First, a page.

Everything Must Go!

Since my wife and I made the decision to downsize some things, we have been eliminating possessions like hot air balloon ballast. Our garage sale that was held last weekend was a big step in getting our “stuff” down to a manageable size. Don’t get me wrong, we still have too much stuff; it’s just that now there is a little bit less of it.

Obviously, the act of moving into an apartment from a house requires the jettison of some now-superfluous items. Lawn and garden tools have been rendered unnecessary along with a great deal of other “fix-it” items from the garage. Our basement, once a storehouse for excess (and excessive) furniture is now all but bare, with a small pile of boxes in the corner that is ready to move. Honestly, our front yard looked like a flea market furniture store last Saturday, and it all sold. In fact, other than my Newcastle Brown Ale sign (which I was reluctant to part with anyway) the few items that did not sell are already packed up and ready to be dropped off to a local non-profit.

The miracle part of this whole process is that we also managed to get rid of a lot of toys that the girls either don’t really play with anymore or that are too big to take with us. They honestly didn’t really care about most of them. With the exception of a large Mickey Mouse ball, which Little Pink looked at longingly for a few seconds, the kids didn’t put up any fuss about it. They have certain things that they play with on a regular basis. I think that they have a better understanding of what they value and what they enjoy playing with thanks to this little exercise. In fact, I think that parents (and grandparents) tend to assign value to toys more so than the kids do. I know that as they age, their desires and demands will become more difficult to dissuade. Right now, though, they seem pretty reasonable and rational when it comes to possessions. Our oldest will entertain herself with a mirror; that’s just how she is. Our youngest does more actual playing with toys, such as the dollhouse and Barbies, but she has particular favorites, and most of the time she will occupy herself for hours with a small doll and a couple of outfits.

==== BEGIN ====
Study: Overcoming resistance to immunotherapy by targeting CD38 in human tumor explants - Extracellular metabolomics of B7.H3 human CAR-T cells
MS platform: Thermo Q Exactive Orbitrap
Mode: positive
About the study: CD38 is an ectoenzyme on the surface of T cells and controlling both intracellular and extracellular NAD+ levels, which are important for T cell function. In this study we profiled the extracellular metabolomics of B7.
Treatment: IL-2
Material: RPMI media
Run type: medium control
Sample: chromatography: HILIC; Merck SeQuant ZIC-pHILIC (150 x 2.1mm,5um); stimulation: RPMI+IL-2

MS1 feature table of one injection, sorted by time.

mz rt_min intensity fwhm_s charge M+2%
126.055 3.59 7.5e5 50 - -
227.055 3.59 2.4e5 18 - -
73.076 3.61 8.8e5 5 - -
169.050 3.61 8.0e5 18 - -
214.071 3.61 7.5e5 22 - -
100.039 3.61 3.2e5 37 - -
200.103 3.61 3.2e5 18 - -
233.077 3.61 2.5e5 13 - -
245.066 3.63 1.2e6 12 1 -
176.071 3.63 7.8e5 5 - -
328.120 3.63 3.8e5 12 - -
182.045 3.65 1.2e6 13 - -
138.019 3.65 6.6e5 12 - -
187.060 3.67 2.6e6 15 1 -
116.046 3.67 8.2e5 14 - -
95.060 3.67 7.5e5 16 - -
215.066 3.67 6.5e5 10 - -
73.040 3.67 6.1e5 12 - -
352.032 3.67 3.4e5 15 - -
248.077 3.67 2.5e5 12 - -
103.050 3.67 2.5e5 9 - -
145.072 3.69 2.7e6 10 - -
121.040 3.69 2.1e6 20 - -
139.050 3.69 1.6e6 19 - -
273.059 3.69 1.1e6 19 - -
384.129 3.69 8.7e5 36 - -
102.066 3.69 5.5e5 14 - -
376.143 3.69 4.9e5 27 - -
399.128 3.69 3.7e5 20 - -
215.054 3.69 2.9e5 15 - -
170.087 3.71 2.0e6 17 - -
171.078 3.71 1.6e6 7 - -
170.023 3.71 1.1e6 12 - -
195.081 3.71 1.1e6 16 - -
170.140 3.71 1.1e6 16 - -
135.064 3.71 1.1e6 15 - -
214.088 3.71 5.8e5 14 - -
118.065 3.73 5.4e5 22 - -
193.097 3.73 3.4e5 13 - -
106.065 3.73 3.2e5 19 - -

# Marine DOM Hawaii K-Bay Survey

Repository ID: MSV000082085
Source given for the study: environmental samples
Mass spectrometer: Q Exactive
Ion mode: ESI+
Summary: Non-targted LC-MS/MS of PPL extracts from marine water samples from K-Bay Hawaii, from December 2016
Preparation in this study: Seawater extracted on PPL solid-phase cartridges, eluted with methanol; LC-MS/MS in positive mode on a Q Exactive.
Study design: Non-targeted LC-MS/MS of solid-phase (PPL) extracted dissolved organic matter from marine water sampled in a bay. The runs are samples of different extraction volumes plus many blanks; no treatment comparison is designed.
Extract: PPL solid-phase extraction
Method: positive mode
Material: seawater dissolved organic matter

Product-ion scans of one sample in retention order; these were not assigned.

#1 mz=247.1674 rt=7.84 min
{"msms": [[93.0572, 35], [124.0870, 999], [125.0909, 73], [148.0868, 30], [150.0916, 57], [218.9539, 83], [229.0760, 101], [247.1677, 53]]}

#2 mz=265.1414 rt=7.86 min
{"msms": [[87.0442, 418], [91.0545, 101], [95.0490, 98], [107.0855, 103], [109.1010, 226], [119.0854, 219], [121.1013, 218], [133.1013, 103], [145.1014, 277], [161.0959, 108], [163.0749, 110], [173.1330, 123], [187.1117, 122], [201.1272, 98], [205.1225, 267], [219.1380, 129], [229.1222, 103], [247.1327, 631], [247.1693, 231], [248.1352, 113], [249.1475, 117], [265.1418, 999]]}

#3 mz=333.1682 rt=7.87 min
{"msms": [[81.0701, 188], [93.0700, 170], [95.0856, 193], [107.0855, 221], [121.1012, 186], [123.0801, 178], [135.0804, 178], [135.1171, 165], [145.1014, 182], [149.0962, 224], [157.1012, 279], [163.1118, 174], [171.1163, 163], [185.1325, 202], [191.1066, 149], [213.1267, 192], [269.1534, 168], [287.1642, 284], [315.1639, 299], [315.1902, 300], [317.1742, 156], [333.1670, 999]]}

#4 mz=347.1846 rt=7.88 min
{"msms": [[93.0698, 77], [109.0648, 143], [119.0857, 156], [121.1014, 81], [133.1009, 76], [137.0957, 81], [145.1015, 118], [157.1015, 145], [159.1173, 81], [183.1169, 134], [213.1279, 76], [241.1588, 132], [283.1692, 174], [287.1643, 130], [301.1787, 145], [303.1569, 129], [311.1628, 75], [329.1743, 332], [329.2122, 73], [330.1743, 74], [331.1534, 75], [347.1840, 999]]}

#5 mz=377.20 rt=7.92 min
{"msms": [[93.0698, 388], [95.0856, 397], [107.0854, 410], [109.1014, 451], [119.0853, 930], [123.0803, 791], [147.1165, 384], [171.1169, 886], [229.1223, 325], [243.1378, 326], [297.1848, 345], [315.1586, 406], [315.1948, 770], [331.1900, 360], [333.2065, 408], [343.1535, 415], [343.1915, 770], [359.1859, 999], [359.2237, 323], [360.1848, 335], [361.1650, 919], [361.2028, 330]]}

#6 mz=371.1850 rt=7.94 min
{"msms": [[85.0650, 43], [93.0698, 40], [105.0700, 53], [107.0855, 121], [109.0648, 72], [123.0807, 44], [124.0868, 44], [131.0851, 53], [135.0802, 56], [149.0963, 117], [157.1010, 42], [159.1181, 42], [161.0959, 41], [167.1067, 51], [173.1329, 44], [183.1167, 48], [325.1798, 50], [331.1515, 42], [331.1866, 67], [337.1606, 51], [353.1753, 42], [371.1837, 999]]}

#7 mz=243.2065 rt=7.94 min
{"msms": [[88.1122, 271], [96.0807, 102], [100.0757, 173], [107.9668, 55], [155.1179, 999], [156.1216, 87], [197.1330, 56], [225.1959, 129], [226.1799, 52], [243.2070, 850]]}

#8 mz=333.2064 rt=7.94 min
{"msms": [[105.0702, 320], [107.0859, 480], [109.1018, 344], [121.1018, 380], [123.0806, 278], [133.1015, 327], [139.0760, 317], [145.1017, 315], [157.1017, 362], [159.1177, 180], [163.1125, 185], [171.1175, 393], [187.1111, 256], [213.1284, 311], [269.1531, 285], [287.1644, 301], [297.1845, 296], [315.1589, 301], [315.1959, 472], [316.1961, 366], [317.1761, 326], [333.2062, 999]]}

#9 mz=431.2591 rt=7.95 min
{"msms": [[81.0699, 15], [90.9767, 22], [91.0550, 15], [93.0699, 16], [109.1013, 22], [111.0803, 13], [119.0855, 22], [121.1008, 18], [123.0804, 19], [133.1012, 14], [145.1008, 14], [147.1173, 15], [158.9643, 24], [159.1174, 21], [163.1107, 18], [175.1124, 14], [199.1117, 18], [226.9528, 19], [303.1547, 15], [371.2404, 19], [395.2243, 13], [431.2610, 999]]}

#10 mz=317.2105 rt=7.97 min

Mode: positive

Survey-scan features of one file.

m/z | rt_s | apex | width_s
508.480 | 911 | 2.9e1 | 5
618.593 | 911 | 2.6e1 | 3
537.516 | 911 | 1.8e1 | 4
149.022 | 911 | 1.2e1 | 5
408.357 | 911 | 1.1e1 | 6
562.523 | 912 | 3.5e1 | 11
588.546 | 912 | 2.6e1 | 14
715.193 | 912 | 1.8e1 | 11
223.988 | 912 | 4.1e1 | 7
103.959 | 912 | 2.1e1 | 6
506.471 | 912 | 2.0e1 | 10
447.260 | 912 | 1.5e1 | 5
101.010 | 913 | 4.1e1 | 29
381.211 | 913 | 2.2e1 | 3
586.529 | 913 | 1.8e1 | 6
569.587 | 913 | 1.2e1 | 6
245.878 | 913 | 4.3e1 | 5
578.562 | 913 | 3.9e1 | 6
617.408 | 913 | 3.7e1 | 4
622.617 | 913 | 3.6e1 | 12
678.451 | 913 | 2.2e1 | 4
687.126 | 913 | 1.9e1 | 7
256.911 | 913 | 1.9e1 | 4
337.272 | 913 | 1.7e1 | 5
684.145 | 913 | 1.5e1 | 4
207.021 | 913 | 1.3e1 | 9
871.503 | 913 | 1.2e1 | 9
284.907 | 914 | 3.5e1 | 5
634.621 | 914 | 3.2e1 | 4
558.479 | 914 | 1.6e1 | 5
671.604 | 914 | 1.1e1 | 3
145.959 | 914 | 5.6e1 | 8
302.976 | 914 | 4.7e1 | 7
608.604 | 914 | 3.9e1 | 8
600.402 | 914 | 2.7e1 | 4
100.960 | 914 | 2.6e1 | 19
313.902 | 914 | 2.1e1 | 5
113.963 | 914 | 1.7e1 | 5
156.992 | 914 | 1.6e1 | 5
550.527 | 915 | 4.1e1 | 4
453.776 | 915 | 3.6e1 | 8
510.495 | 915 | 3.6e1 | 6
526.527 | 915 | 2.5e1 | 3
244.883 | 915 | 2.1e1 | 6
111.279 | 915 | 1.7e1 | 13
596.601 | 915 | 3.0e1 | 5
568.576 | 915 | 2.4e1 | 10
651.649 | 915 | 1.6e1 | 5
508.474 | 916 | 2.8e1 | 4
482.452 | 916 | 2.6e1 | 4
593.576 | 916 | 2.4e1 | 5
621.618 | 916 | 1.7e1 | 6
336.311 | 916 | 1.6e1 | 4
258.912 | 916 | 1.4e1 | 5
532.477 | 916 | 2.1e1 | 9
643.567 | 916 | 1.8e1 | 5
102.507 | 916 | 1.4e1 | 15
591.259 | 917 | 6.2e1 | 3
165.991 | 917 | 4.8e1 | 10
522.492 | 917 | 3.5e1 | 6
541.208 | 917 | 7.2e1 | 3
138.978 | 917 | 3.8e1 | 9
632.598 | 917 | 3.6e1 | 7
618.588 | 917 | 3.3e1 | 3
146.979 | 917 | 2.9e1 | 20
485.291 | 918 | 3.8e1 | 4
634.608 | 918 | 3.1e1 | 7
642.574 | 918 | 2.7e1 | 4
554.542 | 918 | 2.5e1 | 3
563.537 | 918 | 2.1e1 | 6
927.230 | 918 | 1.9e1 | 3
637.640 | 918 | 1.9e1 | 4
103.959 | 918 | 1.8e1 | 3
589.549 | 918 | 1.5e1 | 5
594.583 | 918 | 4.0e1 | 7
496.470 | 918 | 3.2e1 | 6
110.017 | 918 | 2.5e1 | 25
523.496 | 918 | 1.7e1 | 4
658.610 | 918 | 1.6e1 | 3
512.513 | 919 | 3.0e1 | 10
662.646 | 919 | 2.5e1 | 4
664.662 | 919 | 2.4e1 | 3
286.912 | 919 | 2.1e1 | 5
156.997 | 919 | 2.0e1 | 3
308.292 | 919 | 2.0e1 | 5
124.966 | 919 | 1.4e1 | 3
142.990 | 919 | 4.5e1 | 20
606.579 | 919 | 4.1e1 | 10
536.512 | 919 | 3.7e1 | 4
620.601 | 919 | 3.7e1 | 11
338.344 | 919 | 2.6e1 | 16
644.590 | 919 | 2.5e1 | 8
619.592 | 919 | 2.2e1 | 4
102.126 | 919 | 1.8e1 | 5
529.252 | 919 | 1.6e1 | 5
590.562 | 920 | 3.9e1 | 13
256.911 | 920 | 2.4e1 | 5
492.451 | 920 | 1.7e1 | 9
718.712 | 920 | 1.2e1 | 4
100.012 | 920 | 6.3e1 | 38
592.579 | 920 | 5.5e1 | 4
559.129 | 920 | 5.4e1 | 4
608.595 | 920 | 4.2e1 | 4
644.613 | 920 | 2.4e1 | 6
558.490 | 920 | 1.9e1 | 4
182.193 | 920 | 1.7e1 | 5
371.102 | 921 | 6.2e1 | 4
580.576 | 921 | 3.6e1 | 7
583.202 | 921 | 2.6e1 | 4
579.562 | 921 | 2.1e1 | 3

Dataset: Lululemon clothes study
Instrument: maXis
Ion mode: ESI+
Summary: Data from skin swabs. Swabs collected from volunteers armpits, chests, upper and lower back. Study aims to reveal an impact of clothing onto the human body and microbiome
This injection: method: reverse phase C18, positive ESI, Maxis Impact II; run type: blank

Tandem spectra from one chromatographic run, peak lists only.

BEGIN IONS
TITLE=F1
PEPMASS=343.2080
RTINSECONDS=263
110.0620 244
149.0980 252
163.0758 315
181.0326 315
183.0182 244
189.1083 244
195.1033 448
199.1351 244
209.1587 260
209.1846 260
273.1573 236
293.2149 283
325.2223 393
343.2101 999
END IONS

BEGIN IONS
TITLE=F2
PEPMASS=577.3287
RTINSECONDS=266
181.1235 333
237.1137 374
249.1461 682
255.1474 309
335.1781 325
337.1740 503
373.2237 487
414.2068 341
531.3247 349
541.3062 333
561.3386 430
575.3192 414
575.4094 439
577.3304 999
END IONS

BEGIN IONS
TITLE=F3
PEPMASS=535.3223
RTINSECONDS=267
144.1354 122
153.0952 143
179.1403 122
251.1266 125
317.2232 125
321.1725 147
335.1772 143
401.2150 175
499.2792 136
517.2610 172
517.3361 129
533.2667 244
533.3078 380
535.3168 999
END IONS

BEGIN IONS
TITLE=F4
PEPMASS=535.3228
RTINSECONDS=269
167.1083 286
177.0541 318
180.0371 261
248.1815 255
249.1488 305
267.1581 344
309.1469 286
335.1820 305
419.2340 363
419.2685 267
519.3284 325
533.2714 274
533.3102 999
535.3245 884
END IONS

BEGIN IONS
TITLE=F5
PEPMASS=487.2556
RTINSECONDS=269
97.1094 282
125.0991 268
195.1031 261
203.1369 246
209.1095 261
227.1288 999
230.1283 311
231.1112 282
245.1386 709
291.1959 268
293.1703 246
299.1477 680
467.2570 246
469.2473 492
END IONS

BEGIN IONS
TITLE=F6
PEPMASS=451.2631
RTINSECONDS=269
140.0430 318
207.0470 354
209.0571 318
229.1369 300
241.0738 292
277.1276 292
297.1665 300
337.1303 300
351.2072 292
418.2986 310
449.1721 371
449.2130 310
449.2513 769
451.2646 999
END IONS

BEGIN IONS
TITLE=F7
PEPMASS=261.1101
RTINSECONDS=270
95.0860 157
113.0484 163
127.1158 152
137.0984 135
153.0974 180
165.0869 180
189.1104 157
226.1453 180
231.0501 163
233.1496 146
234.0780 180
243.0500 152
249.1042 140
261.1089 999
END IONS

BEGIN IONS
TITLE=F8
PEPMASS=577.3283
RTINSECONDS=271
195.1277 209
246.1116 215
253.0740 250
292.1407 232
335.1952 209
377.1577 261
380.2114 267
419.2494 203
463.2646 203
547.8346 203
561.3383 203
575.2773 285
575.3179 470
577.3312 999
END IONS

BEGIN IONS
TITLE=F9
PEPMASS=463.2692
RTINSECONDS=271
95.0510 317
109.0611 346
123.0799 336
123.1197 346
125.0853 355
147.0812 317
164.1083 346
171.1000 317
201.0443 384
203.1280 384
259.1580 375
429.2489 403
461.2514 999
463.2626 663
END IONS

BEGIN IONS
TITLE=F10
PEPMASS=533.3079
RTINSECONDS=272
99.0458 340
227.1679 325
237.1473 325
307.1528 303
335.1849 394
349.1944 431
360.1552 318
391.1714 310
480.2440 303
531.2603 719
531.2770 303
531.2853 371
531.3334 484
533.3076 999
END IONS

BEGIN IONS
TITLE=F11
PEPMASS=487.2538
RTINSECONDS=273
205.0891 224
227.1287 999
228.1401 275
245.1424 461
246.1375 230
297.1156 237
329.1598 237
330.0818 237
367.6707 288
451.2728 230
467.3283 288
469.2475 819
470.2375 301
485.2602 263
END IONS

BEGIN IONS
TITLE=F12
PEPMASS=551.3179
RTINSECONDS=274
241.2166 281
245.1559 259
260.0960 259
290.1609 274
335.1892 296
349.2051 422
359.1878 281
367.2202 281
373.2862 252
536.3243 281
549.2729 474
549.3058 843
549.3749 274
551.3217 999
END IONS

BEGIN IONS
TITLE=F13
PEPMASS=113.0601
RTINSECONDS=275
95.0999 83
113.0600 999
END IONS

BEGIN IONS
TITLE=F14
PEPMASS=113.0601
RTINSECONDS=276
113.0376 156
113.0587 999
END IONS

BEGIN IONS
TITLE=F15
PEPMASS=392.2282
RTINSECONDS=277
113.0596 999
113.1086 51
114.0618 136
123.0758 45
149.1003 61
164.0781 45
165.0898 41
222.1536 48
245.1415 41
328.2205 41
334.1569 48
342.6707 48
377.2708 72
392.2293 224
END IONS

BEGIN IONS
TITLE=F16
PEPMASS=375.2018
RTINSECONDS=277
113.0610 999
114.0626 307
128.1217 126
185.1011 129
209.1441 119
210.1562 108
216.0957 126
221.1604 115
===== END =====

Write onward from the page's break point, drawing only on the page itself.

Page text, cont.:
Again, they still have too much stuff, but it is a workable amount for now. I have a feeling that the real battle will begin as we approach the holiday season. If any grandparent decides to go a little “crazy” on the gifts this year, they will also need to budget in the storage unit rental that will need to accompany said purchases. We don’t have the room. This is a good thing, in my opinion. It frees up funds to buy one quality gift that the girls will really enjoy. All too often, I feel, people employ a “spray pattern” of gift buying for kids instead of targeting their specific desires. I know that 75% of gifts purchased for my kids get played with approximately once before they are tossed into the toy box and forgotten about. Sometimes this is simply because so many more toys get piled on top that they never see it again. In order to combat this, I would like my kids to pursue activities that interest them. Toys and activities aren’t just ways to kill time or a distraction for kids; they are modeled interests that reveal parts of their personality. They are tools that allow kids to explore and grow in the world. If you don’t let them focus on the things that interest them, they will never know what does interest them. If I constantly introduce new toys into the mix, then they never have time to actually be interested in anything. I wouldn’t be surprised if the cause of ADD was too many damn toys as a kid.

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